Sheetali and Seetkari Pranayama

Find Tranquility with Sheetali and Seetkari Pranayama


Delving into the wonders of pranayama is amazing, because you come to realise not only that your breath can change your physical, emotional and mental state — but also that different breathing techniques have completely different effects.


You can use pranayama to create heat, energy, calm — and even coolness.


Sheetali (cooling breath) and Seetkari (hissing breath) both fall into the category of tranquillising pranayama practices. They cultivate peace and calm in the body and mind and at the same time, they create a steady energy which means you can feel settled and focused.


Like other breathing practices, Sheetali and Seetkari also allow you to develop your control over breath, mind, and energy.


They draw the awareness inwards, encouraging an introspective state. And physically, they have a cooling effect on the body — which means they are ideal techniques to use in hot weather, or to balance the heating effects of more dynamic pranayama or yoga practice.


Women even use these breathing exercises to manage their temperature during pregnancy and the menopause!

It is useful to practice Natural Breath Awareness before beginning Sheetali or Seetkari so that you have established a settled state of mind.

In addition, it’s important to be comfortable with Yogic Breath before practising these cooling techniques, as you will use Yogic Breath throughout. 

How to Practice Sheetali and Seetkari

These two techniques are very similar. First, here’s how to practice Sheetali— and below you’ll find instructions on how to adapt these instructions for Seetkari.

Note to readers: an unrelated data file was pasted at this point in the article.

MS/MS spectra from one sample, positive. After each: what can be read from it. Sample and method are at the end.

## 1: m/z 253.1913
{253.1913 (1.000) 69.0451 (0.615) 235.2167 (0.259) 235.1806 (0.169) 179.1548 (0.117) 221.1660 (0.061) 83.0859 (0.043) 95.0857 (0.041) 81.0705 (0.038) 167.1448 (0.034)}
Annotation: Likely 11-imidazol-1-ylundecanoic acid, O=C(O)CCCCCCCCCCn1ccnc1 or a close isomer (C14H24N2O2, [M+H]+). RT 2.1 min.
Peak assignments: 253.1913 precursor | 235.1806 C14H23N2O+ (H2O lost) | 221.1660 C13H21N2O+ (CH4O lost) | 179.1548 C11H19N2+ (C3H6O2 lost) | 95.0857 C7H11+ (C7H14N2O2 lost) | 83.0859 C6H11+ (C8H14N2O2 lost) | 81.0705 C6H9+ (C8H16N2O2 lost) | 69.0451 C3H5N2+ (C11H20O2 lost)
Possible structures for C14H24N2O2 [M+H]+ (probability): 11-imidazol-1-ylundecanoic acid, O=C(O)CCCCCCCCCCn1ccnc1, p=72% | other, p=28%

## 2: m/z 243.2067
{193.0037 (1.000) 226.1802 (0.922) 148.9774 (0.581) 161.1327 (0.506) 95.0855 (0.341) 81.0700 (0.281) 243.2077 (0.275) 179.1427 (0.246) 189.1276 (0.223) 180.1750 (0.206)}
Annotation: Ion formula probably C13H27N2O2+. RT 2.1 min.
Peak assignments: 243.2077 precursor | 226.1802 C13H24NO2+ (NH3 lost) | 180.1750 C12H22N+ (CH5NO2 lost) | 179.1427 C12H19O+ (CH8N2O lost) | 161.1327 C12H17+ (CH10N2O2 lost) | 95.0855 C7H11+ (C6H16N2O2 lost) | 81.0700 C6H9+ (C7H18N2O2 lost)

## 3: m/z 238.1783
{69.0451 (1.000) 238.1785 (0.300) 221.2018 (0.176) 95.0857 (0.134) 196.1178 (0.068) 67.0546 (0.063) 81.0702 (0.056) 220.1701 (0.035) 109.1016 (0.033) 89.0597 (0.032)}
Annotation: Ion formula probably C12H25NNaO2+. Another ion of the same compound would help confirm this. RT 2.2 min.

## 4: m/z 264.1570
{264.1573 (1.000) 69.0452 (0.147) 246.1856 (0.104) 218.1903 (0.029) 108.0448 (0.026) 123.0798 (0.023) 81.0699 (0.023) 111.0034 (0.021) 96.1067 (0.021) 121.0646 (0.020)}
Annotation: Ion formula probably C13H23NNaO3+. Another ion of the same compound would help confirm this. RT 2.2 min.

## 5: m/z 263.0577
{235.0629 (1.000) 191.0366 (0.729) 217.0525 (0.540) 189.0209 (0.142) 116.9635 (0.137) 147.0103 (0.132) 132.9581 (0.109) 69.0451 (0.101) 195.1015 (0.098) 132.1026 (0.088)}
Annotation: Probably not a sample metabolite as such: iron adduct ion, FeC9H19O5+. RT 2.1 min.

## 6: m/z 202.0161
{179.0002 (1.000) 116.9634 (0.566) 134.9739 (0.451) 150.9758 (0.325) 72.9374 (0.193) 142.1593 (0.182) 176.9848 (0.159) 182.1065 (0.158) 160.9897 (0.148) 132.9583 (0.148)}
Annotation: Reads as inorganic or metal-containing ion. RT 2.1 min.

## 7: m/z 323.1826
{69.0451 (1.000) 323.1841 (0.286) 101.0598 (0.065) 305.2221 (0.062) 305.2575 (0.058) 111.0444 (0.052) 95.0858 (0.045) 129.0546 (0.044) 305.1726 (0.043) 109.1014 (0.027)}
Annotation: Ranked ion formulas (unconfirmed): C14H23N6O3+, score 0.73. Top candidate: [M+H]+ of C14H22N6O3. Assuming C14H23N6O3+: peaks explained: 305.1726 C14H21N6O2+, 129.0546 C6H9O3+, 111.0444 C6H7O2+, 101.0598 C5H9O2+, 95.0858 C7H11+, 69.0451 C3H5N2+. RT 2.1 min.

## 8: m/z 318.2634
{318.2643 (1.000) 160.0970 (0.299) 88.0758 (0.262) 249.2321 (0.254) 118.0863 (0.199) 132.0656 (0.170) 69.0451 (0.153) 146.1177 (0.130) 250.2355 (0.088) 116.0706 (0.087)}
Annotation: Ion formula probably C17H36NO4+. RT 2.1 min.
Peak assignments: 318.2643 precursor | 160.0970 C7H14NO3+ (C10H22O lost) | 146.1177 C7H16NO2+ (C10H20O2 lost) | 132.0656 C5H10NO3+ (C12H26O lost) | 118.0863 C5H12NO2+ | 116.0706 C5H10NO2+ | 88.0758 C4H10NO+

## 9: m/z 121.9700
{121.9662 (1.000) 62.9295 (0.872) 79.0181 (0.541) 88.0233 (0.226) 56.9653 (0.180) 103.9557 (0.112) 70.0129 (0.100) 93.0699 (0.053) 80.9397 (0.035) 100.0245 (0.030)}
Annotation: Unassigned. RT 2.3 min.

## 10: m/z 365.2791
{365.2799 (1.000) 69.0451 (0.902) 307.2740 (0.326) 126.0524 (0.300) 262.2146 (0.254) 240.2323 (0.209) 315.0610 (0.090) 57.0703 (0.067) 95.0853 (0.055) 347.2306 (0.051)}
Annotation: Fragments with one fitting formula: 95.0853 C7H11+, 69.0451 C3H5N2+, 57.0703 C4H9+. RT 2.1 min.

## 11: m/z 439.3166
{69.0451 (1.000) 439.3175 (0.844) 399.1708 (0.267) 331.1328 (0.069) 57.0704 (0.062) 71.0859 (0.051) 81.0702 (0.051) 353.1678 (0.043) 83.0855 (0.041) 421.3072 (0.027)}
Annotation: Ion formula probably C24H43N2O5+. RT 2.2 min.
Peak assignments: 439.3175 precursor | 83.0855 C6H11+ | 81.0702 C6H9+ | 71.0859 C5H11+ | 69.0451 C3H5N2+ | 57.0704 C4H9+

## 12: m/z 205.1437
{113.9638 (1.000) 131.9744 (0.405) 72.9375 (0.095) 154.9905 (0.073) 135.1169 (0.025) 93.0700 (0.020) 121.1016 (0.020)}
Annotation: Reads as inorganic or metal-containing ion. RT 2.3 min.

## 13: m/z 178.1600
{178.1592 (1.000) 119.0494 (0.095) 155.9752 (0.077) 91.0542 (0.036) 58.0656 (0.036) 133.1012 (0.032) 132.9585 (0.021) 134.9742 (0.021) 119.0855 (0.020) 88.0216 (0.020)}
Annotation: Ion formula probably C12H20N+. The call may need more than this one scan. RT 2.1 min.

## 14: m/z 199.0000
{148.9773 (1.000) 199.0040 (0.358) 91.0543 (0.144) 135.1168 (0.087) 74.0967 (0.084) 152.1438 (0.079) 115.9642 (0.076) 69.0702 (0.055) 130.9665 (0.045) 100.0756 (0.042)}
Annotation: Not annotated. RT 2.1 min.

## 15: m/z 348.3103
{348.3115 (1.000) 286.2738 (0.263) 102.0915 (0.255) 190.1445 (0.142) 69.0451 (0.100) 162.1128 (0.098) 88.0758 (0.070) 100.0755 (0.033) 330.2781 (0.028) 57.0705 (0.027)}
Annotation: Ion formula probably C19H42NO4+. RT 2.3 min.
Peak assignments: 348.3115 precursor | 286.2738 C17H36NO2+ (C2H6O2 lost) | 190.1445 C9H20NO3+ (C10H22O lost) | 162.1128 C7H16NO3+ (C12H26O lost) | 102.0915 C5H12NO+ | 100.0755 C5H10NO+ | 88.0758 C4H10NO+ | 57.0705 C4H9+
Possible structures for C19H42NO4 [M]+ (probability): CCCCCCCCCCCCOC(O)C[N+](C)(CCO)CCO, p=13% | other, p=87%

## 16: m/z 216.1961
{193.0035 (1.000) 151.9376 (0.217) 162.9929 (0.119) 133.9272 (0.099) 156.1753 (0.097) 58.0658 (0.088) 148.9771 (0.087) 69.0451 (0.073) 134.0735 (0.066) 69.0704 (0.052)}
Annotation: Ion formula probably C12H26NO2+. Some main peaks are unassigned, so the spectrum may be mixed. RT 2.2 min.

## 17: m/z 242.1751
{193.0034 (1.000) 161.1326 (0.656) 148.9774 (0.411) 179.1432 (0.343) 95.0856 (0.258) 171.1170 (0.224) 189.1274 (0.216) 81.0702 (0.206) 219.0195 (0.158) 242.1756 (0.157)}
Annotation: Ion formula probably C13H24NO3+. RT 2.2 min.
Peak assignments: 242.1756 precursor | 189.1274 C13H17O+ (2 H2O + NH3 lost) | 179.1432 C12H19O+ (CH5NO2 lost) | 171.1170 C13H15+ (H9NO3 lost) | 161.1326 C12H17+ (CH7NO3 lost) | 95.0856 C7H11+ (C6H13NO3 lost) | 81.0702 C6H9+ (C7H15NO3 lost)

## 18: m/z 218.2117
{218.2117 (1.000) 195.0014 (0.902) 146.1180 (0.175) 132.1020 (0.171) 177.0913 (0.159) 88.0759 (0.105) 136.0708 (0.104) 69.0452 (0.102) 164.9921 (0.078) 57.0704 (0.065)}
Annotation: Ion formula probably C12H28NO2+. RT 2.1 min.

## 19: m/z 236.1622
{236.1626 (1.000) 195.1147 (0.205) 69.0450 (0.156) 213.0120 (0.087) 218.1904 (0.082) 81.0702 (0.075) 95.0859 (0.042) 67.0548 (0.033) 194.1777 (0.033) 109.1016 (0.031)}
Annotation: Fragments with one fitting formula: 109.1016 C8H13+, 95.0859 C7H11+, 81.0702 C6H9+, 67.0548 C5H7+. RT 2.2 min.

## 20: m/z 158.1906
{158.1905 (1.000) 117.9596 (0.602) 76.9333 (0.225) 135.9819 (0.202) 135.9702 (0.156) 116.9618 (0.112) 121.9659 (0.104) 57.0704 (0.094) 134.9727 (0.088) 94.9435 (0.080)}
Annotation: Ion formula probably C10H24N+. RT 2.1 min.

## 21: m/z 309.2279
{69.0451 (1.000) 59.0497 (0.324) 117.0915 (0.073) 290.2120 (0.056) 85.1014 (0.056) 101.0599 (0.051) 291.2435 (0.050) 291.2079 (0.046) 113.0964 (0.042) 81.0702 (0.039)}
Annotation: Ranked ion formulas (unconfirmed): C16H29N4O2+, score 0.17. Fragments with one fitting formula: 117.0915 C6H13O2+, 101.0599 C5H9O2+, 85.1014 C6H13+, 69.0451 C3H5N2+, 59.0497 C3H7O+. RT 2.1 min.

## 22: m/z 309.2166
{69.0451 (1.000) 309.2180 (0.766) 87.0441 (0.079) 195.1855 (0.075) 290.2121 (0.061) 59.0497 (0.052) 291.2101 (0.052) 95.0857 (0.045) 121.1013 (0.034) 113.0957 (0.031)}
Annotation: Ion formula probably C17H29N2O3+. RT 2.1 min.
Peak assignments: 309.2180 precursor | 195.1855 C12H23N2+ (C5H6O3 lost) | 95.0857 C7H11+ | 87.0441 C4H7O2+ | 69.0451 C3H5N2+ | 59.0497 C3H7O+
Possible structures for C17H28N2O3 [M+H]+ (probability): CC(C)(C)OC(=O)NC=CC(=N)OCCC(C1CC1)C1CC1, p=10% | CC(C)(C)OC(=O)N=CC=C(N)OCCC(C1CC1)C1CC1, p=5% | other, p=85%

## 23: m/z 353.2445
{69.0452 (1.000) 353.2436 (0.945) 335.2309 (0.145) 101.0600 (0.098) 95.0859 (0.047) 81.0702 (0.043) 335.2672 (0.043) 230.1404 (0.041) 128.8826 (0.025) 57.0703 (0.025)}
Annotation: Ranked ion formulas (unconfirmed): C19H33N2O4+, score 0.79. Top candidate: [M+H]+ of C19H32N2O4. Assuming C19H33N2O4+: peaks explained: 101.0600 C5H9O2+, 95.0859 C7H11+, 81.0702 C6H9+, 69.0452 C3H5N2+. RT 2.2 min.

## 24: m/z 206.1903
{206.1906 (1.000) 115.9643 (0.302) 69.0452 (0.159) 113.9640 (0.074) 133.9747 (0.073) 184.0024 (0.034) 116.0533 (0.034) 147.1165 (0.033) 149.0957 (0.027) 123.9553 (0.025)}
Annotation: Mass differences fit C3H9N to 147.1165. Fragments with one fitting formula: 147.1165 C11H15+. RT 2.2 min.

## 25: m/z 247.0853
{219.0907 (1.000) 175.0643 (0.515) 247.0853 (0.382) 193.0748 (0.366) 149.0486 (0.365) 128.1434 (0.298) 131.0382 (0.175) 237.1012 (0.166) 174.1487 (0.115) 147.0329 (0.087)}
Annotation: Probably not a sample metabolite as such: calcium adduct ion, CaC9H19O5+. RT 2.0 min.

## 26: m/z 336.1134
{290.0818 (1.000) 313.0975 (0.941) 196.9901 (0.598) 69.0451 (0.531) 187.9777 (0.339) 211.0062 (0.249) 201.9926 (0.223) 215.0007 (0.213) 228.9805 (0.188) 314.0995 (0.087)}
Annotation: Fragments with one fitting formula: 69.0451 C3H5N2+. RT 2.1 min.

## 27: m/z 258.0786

• First find a comfortable seated posture and close your eyes.

  • Take natural, uncontrolled breaths, noticing each inhale and exhale. Allow the body and mind to settle.


When you’re ready:


  • Extend the tongue as far as possible without feeling strained.

  • Create a tube with the tongue by rolling up each side (note: approximately a third of people cannot roll the tongue — it’s down to genetics! If you’re one of those people, you can practice Seetkari instead).

  • On the inhale, draw the breath in through the rolled tongue — the inhale is long, slow and smooth. You’ll hear a noise a little like rushing wind or ocean waves, and the tongue and roof of the mouth will feel cool.

  • Relax the tongue and close your mouth, and exhale through the nose.

  • Take 5 to 10 breaths like this and then rest. Remember to practice Yogic Breath throughout! It’ll help to keep the cooling breaths long and steady.


For Seetkari, instead of rolling the tongue you hold the teeth lightly together but separate the lips — so the teeth are exposed. The tongue is relaxed and resting flat.


And the rest of the practice is just as with Sheetali; inhale slowly through the teeth, and then close the mouth to exhale through the nose.


Benefits of Sheetali and Seetkari


These tranquillising techniques will:

  • Quieten the activity of the lower brain centres, which creates mental and emotional calm

  • Makes way for prana — your life force energy — to flow freely through the body

  • Aid the relaxation of muscles and cool inflammation

  • Lower blood pressure and acidity levels in the body

  • Help to manage feelings of hunger and thirst


Are there any risks?


  • It is best not to practice these techniques if you have low blood pressure as they are likely to lower blood pressure further.

  • It is also not advisable for those with asthma, bronchitis, or excessive mucus and should be avoided if you suffer with chronic constipation.

  • As these techniques induce an inward-looking state of mind they may not be beneficial for you if you are very introverted or oversensitive.

  • And best not to practice in really cold weather or polluted environments.


It’s all about balance — so it’s helpful to find pranayama practices which cultivate equilibrium rather than emphasising your strongest traits.


Enjoy your practice!



If you’d like to learn more about traditional breathing techniques, have a peek at my Overview of Pranayama Practices .  It’s being updated with new tutorials all the time.